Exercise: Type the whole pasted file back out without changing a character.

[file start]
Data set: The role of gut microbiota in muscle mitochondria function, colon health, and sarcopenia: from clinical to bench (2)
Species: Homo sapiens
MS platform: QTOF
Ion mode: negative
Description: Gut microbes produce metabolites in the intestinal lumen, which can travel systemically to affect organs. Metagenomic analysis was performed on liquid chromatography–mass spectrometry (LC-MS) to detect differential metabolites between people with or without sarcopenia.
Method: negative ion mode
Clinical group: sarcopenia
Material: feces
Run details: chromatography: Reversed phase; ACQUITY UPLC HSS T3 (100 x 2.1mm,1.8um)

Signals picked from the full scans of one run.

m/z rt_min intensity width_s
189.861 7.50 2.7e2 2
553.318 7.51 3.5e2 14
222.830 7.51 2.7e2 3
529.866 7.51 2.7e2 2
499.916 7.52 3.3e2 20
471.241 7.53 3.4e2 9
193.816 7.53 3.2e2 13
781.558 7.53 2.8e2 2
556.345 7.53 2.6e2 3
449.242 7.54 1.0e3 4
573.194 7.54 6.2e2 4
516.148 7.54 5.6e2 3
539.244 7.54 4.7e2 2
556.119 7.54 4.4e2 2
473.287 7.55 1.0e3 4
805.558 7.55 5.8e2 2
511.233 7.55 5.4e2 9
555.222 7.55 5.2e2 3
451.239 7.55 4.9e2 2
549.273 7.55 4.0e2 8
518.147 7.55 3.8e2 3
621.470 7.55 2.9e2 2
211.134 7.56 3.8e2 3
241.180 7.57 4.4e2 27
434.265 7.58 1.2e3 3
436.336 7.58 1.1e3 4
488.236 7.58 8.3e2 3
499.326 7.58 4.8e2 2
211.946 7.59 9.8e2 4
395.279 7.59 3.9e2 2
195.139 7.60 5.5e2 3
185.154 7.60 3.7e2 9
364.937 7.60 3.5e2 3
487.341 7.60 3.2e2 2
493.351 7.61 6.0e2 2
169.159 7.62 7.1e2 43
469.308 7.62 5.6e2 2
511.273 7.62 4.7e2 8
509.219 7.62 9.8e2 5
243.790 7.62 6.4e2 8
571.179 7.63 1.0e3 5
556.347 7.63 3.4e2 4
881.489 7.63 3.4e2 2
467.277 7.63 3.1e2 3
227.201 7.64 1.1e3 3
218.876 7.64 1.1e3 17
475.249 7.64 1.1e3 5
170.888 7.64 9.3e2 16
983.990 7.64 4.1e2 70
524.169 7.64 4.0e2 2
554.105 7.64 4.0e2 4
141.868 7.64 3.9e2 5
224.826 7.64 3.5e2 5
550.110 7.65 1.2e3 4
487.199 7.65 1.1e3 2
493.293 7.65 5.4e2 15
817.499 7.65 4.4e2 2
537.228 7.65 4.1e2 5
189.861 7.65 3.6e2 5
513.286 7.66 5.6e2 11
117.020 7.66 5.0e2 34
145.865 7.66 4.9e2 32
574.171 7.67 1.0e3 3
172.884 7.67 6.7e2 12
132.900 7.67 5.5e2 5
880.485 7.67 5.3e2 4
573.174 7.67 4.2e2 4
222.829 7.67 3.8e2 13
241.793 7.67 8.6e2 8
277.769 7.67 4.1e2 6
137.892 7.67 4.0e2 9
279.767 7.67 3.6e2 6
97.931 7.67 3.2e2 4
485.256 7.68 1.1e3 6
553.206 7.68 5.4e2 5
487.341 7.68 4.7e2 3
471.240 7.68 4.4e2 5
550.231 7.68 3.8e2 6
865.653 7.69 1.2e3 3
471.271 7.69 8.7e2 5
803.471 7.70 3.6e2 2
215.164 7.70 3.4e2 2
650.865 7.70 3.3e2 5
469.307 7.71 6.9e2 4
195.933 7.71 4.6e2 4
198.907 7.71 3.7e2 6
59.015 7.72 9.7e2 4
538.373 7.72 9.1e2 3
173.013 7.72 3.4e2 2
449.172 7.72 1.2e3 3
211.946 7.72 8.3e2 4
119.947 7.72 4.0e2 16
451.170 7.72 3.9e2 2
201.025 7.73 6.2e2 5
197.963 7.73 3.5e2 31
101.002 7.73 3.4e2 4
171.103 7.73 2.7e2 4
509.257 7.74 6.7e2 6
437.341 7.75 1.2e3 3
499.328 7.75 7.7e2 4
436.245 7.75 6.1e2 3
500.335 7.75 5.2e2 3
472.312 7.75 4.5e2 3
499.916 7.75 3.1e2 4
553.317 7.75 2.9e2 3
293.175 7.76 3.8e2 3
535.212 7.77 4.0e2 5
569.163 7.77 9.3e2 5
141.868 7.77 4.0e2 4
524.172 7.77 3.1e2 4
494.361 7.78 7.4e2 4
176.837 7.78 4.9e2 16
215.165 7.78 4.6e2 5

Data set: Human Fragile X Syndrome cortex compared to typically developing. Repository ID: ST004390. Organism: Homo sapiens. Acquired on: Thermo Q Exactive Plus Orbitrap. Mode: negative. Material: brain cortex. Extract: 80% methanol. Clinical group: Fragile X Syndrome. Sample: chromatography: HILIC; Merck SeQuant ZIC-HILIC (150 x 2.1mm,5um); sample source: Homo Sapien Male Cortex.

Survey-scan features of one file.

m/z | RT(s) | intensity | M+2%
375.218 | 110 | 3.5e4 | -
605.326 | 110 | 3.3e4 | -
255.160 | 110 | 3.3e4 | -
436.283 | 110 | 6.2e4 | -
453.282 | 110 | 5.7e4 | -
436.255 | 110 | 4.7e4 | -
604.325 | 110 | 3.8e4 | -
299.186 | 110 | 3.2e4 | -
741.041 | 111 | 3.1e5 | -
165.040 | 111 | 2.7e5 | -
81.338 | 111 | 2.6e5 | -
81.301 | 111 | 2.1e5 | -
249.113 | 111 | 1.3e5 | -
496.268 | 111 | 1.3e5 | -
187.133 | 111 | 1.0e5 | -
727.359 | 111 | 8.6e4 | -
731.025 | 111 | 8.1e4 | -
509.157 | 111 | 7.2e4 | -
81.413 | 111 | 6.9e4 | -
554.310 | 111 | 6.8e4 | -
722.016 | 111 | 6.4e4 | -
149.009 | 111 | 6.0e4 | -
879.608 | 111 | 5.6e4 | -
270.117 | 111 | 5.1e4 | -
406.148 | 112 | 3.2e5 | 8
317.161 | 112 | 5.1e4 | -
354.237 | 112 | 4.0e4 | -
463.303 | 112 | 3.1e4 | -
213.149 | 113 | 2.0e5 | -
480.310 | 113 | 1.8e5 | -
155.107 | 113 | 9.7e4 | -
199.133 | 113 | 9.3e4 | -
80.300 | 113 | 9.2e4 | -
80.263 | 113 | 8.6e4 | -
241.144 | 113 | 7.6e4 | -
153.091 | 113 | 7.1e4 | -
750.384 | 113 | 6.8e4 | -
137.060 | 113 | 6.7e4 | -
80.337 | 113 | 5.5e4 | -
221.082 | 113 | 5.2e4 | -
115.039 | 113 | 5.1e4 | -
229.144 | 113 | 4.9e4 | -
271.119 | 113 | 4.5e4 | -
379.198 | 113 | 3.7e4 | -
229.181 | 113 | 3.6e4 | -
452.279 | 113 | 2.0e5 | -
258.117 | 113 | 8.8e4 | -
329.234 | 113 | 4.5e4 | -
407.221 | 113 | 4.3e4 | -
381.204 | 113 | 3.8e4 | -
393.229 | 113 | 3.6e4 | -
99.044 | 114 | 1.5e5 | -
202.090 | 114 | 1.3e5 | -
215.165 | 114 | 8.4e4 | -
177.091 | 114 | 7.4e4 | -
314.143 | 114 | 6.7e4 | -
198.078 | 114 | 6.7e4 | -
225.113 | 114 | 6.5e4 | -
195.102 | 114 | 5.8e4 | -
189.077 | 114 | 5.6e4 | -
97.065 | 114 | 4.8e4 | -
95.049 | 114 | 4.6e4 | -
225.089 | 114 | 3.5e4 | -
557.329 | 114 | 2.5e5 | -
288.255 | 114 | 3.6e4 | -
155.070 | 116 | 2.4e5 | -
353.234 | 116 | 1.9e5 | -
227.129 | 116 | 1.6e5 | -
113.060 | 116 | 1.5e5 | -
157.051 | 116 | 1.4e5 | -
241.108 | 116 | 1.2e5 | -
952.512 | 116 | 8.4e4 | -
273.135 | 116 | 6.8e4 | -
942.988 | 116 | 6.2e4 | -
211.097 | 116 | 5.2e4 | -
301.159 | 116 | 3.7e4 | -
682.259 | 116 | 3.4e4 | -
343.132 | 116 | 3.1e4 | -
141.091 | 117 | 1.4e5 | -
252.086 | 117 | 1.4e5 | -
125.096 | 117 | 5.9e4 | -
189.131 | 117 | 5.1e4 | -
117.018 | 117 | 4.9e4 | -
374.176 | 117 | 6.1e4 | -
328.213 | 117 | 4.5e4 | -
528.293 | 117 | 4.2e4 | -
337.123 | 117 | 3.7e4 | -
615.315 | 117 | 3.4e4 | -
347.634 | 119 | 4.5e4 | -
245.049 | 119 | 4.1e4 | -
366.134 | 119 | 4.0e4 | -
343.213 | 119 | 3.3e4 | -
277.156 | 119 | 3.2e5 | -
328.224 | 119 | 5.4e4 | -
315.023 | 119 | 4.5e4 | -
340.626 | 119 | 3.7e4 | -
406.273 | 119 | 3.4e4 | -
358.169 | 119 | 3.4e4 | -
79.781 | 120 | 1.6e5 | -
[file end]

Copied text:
Data set: The role of gut microbiota in muscle mitochondria function, colon health, and sarcopenia: from clinical to bench (2)
Species: Homo sapiens
MS platform: QTOF
Ion mode: negative
Description: Gut microbes produce metabolites in the intestinal lumen, which can travel systemically to affect organs. Metagenomic analysis was performed on liquid chromatography–mass spectrometry (LC-MS) to detect differential metabolites between people with or without sarcopenia.
Method: negative ion mode
Clinical group: sarcopenia
Material: feces
Run details: chromatography: Reversed phase; ACQUITY UPLC HSS T3 (100 x 2.1mm,1.8um)

Signals picked from the full scans of one run.

m/z rt_min intensity width_s
189.861 7.50 2.7e2 2
553.318 7.51 3.5e2 14
222.830 7.51 2.7e2 3
529.866 7.51 2.7e2 2
499.916 7.52 3.3e2 20
471.241 7.53 3.4e2 9
193.816 7.53 3.2e2 13
781.558 7.53 2.8e2 2
556.345 7.53 2.6e2 3
449.242 7.54 1.0e3 4
573.194 7.54 6.2e2 4
516.148 7.54 5.6e2 3
539.244 7.54 4.7e2 2
556.119 7.54 4.4e2 2
473.287 7.55 1.0e3 4
805.558 7.55 5.8e2 2
511.233 7.55 5.4e2 9
555.222 7.55 5.2e2 3
451.239 7.55 4.9e2 2
549.273 7.55 4.0e2 8
518.147 7.55 3.8e2 3
621.470 7.55 2.9e2 2
211.134 7.56 3.8e2 3
241.180 7.57 4.4e2 27
434.265 7.58 1.2e3 3
436.336 7.58 1.1e3 4
488.236 7.58 8.3e2 3
499.326 7.58 4.8e2 2
211.946 7.59 9.8e2 4
395.279 7.59 3.9e2 2
195.139 7.60 5.5e2 3
185.154 7.60 3.7e2 9
364.937 7.60 3.5e2 3
487.341 7.60 3.2e2 2
493.351 7.61 6.0e2 2
169.159 7.62 7.1e2 43
469.308 7.62 5.6e2 2
511.273 7.62 4.7e2 8
509.219 7.62 9.8e2 5
243.790 7.62 6.4e2 8
571.179 7.63 1.0e3 5
556.347 7.63 3.4e2 4
881.489 7.63 3.4e2 2
467.277 7.63 3.1e2 3
227.201 7.64 1.1e3 3
218.876 7.64 1.1e3 17
475.249 7.64 1.1e3 5
170.888 7.64 9.3e2 16
983.990 7.64 4.1e2 70
524.169 7.64 4.0e2 2
554.105 7.64 4.0e2 4
141.868 7.64 3.9e2 5
224.826 7.64 3.5e2 5
550.110 7.65 1.2e3 4
487.199 7.65 1.1e3 2
493.293 7.65 5.4e2 15
817.499 7.65 4.4e2 2
537.228 7.65 4.1e2 5
189.861 7.65 3.6e2 5
513.286 7.66 5.6e2 11
117.020 7.66 5.0e2 34
145.865 7.66 4.9e2 32
574.171 7.67 1.0e3 3
172.884 7.67 6.7e2 12
132.900 7.67 5.5e2 5
880.485 7.67 5.3e2 4
573.174 7.67 4.2e2 4
222.829 7.67 3.8e2 13
241.793 7.67 8.6e2 8
277.769 7.67 4.1e2 6
137.892 7.67 4.0e2 9
279.767 7.67 3.6e2 6
97.931 7.67 3.2e2 4
485.256 7.68 1.1e3 6
553.206 7.68 5.4e2 5
487.341 7.68 4.7e2 3
471.240 7.68 4.4e2 5
550.231 7.68 3.8e2 6
865.653 7.69 1.2e3 3
471.271 7.69 8.7e2 5
803.471 7.70 3.6e2 2
215.164 7.70 3.4e2 2
650.865 7.70 3.3e2 5
469.307 7.71 6.9e2 4
195.933 7.71 4.6e2 4
198.907 7.71 3.7e2 6
59.015 7.72 9.7e2 4
538.373 7.72 9.1e2 3
173.013 7.72 3.4e2 2
449.172 7.72 1.2e3 3
211.946 7.72 8.3e2 4
119.947 7.72 4.0e2 16
451.170 7.72 3.9e2 2
201.025 7.73 6.2e2 5
197.963 7.73 3.5e2 31
101.002 7.73 3.4e2 4
171.103 7.73 2.7e2 4
509.257 7.74 6.7e2 6
437.341 7.75 1.2e3 3
499.328 7.75 7.7e2 4
436.245 7.75 6.1e2 3
500.335 7.75 5.2e2 3
472.312 7.75 4.5e2 3
499.916 7.75 3.1e2 4
553.317 7.75 2.9e2 3
293.175 7.76 3.8e2 3
535.212 7.77 4.0e2 5
569.163 7.77 9.3e2 5
141.868 7.77 4.0e2 4
524.172 7.77 3.1e2 4
494.361 7.78 7.4e2 4
176.837 7.78 4.9e2 16
215.165 7.78 4.6e2 5

Data set: Human Fragile X Syndrome cortex compared to typically developing. Repository ID: ST004390. Organism: Homo sapiens. Acquired on: Thermo Q Exactive Plus Orbitrap. Mode: negative. Material: brain cortex. Extract: 80% methanol. Clinical group: Fragile X Syndrome. Sample: chromatography: HILIC; Merck SeQuant ZIC-HILIC (150 x 2.1mm,5um); sample source: Homo Sapien Male Cortex.

Survey-scan features of one file.

m/z | RT(s) | intensity | M+2%
375.218 | 110 | 3.5e4 | -
605.326 | 110 | 3.3e4 | -
255.160 | 110 | 3.3e4 | -
436.283 | 110 | 6.2e4 | -
453.282 | 110 | 5.7e4 | -
436.255 | 110 | 4.7e4 | -
604.325 | 110 | 3.8e4 | -
299.186 | 110 | 3.2e4 | -
741.041 | 111 | 3.1e5 | -
165.040 | 111 | 2.7e5 | -
81.338 | 111 | 2.6e5 | -
81.301 | 111 | 2.1e5 | -
249.113 | 111 | 1.3e5 | -
496.268 | 111 | 1.3e5 | -
187.133 | 111 | 1.0e5 | -
727.359 | 111 | 8.6e4 | -
731.025 | 111 | 8.1e4 | -
509.157 | 111 | 7.2e4 | -
81.413 | 111 | 6.9e4 | -
554.310 | 111 | 6.8e4 | -
722.016 | 111 | 6.4e4 | -
149.009 | 111 | 6.0e4 | -
879.608 | 111 | 5.6e4 | -
270.117 | 111 | 5.1e4 | -
406.148 | 112 | 3.2e5 | 8
317.161 | 112 | 5.1e4 | -
354.237 | 112 | 4.0e4 | -
463.303 | 112 | 3.1e4 | -
213.149 | 113 | 2.0e5 | -
480.310 | 113 | 1.8e5 | -
155.107 | 113 | 9.7e4 | -
199.133 | 113 | 9.3e4 | -
80.300 | 113 | 9.2e4 | -
80.263 | 113 | 8.6e4 | -
241.144 | 113 | 7.6e4 | -
153.091 | 113 | 7.1e4 | -
750.384 | 113 | 6.8e4 | -
137.060 | 113 | 6.7e4 | -
80.337 | 113 | 5.5e4 | -
221.082 | 113 | 5.2e4 | -
115.039 | 113 | 5.1e4 | -
229.144 | 113 | 4.9e4 | -
271.119 | 113 | 4.5e4 | -
379.198 | 113 | 3.7e4 | -
229.181 | 113 | 3.6e4 | -
452.279 | 113 | 2.0e5 | -
258.117 | 113 | 8.8e4 | -
329.234 | 113 | 4.5e4 | -
407.221 | 113 | 4.3e4 | -
381.204 | 113 | 3.8e4 | -
393.229 | 113 | 3.6e4 | -
99.044 | 114 | 1.5e5 | -
202.090 | 114 | 1.3e5 | -
215.165 | 114 | 8.4e4 | -
177.091 | 114 | 7.4e4 | -
314.143 | 114 | 6.7e4 | -
198.078 | 114 | 6.7e4 | -
225.113 | 114 | 6.5e4 | -
195.102 | 114 | 5.8e4 | -
189.077 | 114 | 5.6e4 | -
97.065 | 114 | 4.8e4 | -
95.049 | 114 | 4.6e4 | -
225.089 | 114 | 3.5e4 | -
557.329 | 114 | 2.5e5 | -
288.255 | 114 | 3.6e4 | -
155.070 | 116 | 2.4e5 | -
353.234 | 116 | 1.9e5 | -
227.129 | 116 | 1.6e5 | -
113.060 | 116 | 1.5e5 | -
157.051 | 116 | 1.4e5 | -
241.108 | 116 | 1.2e5 | -
952.512 | 116 | 8.4e4 | -
273.135 | 116 | 6.8e4 | -
942.988 | 116 | 6.2e4 | -
211.097 | 116 | 5.2e4 | -
301.159 | 116 | 3.7e4 | -
682.259 | 116 | 3.4e4 | -
343.132 | 116 | 3.1e4 | -
141.091 | 117 | 1.4e5 | -
252.086 | 117 | 1.4e5 | -
125.096 | 117 | 5.9e4 | -
189.131 | 117 | 5.1e4 | -
117.018 | 117 | 4.9e4 | -
374.176 | 117 | 6.1e4 | -
328.213 | 117 | 4.5e4 | -
528.293 | 117 | 4.2e4 | -
337.123 | 117 | 3.7e4 | -
615.315 | 117 | 3.4e4 | -
347.634 | 119 | 4.5e4 | -
245.049 | 119 | 4.1e4 | -
366.134 | 119 | 4.0e4 | -
343.213 | 119 | 3.3e4 | -
277.156 | 119 | 3.2e5 | -
328.224 | 119 | 5.4e4 | -
315.023 | 119 | 4.5e4 | -
340.626 | 119 | 3.7e4 | -
406.273 | 119 | 3.4e4 | -
358.169 | 119 | 3.4e4 | -
79.781 | 120 | 1.6e5 | -